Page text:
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Kidney Int. 2003 Dec;64(6):2092-9.

In situ evaluation of podocin in normal and glomerular diseases.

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Department of Pediatrics, Kumamoto University School of Medicine, Kumamoto, Japan.



Mutations of the NPHS2 gene are responsible for autosomal-recessive steroid-resistant nephrotic syndrome. Its product, podocin, faces the slit diaphragm area with its two ends in the cytoplasm of foot processes.


We generated rabbit polyclonal antibodies against conjugated peptides from human podocin N- and C-termini, and studied podocin and synaptopodin using kidney tissues of normal humans and those with glomerular diseases.


Antipodocin antibodies detected the original 42 kD fragment and an extra smaller fragment by Western blot analysis using human isolated mature glomeruli. RNA analysis showed two bands, the original and the other of a decreased length. Immunohistochemically, podocin was detected in a linear pattern along the glomerular capillary loop. Antipodocin antibody (C-terminal) stained the smooth muscles of renal arterioles and aorta. Among 42 patients, podocin was normally expressed in glomeruli in purpura nephritis, IgA nephropathy (IgAN), and minimal-change disease (MCD), while it was either decreased or absent in most subjects with focal segmental glomerulosclerosis (FSGS). The expression of synaptopodin was similar to that of podocin, although some discrepancy existed.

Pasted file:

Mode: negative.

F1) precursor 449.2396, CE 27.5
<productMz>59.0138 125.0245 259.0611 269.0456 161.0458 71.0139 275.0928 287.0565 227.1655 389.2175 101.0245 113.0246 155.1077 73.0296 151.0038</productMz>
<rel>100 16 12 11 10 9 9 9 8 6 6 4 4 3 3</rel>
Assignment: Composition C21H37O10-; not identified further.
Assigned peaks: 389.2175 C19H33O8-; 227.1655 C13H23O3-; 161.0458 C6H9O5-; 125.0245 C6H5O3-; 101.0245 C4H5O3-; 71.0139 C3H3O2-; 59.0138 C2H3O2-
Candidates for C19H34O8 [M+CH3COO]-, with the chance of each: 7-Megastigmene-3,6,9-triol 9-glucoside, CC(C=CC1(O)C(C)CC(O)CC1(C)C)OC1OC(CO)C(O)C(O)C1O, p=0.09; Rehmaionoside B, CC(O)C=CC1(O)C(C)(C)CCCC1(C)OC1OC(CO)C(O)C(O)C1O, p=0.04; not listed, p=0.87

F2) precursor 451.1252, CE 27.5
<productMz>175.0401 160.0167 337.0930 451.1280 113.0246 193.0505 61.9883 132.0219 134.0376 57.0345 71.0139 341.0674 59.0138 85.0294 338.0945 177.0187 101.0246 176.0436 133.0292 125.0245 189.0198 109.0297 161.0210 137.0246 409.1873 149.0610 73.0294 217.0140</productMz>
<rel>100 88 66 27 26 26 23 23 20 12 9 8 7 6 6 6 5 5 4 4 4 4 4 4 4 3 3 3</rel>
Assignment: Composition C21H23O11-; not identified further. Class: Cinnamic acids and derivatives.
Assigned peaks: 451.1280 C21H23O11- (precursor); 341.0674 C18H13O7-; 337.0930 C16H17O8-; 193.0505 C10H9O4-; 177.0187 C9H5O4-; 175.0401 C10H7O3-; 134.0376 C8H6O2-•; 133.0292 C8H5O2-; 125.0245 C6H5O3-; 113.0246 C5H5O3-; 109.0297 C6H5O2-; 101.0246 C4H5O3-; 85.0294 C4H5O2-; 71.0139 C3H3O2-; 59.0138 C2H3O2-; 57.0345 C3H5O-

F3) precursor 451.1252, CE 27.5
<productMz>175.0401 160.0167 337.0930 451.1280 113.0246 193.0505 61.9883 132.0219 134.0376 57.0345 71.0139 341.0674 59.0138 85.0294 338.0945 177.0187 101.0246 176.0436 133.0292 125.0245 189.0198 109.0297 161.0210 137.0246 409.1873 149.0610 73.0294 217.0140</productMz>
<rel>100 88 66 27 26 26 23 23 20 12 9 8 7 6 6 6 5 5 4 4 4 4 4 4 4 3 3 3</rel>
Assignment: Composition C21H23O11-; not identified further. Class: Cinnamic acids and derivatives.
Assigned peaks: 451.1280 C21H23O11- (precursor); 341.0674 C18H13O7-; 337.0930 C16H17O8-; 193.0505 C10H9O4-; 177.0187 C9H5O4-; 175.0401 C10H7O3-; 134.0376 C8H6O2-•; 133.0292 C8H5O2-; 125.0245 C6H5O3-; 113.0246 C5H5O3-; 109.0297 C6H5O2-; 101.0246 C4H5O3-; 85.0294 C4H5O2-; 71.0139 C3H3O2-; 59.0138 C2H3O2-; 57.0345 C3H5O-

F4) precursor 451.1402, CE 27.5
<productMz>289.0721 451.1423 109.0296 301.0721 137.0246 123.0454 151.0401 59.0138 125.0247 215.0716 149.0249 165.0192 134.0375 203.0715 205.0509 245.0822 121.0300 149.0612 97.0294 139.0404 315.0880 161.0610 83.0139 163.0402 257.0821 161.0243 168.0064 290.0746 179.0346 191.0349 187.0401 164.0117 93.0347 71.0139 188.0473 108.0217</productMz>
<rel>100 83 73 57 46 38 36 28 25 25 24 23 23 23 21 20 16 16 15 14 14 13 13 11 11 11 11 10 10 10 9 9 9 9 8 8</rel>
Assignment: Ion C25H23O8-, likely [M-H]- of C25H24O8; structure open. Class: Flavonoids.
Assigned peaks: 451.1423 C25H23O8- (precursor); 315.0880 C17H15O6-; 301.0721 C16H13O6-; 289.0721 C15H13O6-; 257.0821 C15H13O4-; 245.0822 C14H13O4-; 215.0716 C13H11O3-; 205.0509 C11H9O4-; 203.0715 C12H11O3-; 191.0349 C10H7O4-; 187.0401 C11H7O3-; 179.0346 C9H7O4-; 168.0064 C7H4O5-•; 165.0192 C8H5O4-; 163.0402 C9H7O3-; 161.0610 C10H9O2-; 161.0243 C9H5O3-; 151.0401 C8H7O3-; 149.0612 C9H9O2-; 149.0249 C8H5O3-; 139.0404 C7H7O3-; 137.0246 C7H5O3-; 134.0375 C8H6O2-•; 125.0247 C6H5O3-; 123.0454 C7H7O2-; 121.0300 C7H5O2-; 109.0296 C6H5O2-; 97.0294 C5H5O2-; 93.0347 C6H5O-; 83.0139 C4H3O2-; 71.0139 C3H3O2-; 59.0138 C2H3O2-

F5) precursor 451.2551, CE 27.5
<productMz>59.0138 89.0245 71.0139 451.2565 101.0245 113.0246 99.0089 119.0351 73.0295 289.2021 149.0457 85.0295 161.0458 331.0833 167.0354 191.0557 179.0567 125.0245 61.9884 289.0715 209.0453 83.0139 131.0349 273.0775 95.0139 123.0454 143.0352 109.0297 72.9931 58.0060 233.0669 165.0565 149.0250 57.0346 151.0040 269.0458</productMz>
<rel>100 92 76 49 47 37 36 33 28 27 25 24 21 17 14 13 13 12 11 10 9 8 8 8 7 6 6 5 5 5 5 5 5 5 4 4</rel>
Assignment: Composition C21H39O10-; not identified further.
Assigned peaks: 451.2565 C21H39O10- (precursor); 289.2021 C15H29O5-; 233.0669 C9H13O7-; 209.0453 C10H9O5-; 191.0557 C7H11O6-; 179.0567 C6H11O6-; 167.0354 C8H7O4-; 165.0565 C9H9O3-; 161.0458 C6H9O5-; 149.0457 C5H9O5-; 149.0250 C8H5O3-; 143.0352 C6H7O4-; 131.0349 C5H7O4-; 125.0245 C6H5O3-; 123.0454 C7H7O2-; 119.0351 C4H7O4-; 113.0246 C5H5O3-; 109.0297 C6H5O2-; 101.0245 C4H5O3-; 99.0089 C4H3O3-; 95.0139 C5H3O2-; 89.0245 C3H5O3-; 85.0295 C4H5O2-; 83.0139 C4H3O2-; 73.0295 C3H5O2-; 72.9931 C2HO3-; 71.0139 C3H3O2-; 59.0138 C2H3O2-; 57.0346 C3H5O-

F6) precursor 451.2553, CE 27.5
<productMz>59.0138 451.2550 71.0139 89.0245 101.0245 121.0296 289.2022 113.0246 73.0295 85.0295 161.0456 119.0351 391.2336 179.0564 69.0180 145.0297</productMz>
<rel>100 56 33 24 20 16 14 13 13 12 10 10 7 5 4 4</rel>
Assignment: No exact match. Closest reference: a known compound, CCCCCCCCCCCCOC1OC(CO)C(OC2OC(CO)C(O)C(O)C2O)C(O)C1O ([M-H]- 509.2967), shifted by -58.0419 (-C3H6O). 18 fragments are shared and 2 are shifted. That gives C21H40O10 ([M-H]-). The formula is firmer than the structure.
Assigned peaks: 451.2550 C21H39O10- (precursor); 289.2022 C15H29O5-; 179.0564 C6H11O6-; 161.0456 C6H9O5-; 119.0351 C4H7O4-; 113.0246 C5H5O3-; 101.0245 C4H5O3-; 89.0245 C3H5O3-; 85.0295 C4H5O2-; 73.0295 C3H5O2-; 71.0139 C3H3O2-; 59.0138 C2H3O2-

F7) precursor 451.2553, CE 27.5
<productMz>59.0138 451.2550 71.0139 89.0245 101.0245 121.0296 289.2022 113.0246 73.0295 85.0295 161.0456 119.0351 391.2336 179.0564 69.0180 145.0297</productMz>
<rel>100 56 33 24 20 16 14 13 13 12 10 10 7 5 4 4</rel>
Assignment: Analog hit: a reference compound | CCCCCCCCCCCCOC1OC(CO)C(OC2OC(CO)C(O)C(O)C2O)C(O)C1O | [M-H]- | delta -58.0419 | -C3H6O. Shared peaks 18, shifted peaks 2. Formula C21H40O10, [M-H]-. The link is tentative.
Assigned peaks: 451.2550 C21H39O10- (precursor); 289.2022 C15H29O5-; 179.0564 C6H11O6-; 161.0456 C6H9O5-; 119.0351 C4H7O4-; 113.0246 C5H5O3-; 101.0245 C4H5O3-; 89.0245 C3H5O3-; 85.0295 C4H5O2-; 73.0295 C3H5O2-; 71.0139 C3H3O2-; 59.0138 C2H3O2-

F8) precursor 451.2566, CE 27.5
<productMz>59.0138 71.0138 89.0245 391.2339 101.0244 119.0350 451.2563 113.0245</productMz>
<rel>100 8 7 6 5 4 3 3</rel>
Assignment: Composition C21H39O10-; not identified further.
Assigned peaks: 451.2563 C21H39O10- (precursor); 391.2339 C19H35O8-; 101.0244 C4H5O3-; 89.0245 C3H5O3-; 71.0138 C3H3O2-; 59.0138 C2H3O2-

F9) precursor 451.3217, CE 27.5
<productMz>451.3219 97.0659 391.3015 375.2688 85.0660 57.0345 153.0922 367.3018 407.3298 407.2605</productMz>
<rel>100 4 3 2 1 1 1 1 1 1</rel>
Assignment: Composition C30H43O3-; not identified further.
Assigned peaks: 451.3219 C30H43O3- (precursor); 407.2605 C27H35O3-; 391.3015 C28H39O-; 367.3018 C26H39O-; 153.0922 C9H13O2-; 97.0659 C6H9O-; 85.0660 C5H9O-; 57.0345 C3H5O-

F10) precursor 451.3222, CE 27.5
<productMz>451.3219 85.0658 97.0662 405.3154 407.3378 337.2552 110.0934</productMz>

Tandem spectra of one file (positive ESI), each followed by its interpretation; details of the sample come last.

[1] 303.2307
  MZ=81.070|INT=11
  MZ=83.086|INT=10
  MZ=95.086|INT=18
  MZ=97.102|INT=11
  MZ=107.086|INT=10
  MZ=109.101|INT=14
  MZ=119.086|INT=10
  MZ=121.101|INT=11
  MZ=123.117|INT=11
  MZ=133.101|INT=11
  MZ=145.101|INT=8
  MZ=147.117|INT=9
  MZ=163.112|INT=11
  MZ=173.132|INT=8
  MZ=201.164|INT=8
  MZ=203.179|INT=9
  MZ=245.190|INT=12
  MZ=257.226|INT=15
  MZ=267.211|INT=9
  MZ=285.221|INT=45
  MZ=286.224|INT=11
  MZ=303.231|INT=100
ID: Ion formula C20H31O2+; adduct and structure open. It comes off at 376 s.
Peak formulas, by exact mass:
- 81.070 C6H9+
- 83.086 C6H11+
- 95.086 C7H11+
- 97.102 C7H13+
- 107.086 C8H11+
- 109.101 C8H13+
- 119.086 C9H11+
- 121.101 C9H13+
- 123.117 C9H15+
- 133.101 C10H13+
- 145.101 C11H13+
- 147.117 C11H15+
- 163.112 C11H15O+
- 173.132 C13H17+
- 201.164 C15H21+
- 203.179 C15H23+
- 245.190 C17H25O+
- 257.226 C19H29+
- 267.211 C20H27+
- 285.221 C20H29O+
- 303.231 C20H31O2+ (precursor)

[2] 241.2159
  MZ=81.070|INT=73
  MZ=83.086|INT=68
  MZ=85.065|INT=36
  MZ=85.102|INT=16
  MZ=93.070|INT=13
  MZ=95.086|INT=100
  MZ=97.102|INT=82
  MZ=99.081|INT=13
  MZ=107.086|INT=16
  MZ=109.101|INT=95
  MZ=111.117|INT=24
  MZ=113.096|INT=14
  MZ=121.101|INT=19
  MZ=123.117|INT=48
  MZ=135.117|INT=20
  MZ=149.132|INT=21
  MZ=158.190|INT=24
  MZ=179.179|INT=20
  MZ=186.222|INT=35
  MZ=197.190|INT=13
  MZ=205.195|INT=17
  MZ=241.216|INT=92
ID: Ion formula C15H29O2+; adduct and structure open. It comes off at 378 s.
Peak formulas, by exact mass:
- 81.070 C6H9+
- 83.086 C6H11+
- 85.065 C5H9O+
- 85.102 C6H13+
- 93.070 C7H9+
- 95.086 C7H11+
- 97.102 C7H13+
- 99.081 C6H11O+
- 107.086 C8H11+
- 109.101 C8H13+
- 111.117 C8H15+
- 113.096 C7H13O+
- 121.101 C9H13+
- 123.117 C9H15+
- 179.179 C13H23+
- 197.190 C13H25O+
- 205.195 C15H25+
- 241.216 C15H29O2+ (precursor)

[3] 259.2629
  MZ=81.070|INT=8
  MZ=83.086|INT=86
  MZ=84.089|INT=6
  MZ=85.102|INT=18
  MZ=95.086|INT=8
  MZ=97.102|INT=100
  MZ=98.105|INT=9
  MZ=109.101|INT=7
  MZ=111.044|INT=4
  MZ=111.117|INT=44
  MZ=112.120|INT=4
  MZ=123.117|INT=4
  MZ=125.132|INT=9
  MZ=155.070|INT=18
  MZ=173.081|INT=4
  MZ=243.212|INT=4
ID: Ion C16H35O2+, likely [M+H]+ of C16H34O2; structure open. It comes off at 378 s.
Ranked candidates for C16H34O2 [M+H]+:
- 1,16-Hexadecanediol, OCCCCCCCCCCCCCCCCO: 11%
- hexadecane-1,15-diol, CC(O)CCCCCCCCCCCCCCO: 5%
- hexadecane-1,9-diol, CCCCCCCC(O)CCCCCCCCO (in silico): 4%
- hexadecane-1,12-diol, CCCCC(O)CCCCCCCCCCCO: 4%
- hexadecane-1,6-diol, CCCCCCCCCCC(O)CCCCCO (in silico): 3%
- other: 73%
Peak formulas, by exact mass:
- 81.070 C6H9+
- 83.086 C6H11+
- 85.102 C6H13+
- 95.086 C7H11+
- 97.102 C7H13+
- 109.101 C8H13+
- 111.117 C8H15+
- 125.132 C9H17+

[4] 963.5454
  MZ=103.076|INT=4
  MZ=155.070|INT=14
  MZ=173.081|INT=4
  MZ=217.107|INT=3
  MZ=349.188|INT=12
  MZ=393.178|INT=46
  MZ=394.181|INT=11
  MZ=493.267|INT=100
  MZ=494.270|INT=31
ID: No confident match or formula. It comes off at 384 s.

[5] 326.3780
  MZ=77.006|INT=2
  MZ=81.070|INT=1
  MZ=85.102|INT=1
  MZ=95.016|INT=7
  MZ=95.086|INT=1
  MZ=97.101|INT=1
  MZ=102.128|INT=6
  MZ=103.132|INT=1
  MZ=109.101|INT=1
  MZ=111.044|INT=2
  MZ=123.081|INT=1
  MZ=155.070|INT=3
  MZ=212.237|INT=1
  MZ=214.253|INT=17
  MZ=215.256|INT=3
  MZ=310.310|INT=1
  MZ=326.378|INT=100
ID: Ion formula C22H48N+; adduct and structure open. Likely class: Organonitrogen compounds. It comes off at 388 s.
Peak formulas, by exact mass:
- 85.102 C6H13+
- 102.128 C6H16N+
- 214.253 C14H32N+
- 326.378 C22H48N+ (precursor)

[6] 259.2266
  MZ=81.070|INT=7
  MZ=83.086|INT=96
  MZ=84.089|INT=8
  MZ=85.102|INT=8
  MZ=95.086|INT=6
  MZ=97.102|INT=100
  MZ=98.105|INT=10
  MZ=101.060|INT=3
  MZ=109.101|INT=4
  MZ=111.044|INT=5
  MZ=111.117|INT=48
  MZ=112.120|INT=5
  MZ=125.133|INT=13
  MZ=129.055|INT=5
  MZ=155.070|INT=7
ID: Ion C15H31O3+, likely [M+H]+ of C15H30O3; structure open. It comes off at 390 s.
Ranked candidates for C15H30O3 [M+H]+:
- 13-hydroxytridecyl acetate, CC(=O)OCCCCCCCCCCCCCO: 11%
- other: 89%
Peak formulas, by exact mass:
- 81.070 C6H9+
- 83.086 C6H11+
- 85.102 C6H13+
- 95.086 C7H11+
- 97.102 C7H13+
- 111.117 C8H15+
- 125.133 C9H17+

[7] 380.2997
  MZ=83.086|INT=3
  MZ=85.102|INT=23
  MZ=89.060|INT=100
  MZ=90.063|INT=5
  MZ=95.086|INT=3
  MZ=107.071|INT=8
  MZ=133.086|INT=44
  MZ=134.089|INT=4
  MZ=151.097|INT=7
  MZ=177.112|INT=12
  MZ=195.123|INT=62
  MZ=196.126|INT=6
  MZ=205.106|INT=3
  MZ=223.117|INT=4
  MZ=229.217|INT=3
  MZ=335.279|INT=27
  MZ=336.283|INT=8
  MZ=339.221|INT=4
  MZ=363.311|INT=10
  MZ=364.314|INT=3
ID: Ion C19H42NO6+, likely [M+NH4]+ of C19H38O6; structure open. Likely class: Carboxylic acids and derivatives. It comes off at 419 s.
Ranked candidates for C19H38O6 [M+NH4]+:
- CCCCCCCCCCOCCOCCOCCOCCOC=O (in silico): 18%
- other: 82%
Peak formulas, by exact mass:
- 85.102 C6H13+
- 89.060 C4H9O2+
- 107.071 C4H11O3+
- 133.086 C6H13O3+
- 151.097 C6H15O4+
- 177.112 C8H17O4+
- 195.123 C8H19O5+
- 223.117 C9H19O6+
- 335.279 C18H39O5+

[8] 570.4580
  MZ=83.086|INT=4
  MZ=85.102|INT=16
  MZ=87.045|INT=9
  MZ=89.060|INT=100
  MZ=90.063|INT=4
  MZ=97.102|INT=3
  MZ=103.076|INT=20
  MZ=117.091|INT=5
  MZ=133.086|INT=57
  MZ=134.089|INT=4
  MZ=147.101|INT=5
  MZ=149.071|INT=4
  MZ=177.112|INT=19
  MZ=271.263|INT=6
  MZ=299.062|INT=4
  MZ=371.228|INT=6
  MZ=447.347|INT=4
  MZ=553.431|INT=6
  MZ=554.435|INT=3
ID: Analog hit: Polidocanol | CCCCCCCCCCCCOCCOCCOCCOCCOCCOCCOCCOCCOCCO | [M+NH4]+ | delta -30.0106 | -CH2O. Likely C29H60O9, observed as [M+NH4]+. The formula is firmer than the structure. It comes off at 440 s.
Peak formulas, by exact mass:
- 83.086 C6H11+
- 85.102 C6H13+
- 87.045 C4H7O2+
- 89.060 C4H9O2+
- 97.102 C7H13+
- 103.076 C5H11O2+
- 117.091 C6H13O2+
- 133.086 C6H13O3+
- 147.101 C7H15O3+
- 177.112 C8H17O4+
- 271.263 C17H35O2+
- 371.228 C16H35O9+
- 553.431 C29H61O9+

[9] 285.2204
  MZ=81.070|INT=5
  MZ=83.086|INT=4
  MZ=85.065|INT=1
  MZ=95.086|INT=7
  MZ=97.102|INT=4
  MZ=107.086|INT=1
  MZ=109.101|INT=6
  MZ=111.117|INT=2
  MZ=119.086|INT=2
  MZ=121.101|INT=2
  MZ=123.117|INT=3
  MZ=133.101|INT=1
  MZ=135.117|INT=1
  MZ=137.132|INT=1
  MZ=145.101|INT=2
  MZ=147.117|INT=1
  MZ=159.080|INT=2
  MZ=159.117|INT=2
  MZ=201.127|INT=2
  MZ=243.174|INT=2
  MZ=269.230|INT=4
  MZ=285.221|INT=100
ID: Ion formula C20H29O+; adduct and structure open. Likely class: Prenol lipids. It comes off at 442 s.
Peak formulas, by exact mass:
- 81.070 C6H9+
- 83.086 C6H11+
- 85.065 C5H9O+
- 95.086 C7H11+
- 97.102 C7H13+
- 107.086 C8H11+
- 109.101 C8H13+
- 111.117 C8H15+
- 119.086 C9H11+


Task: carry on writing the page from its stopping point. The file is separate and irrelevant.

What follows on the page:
Although indirect, our data suggest the existence of a vascular isoform of podocin with a different molecular mass. We propose that examination of podocin expression may help differentiate MCD from FSGS.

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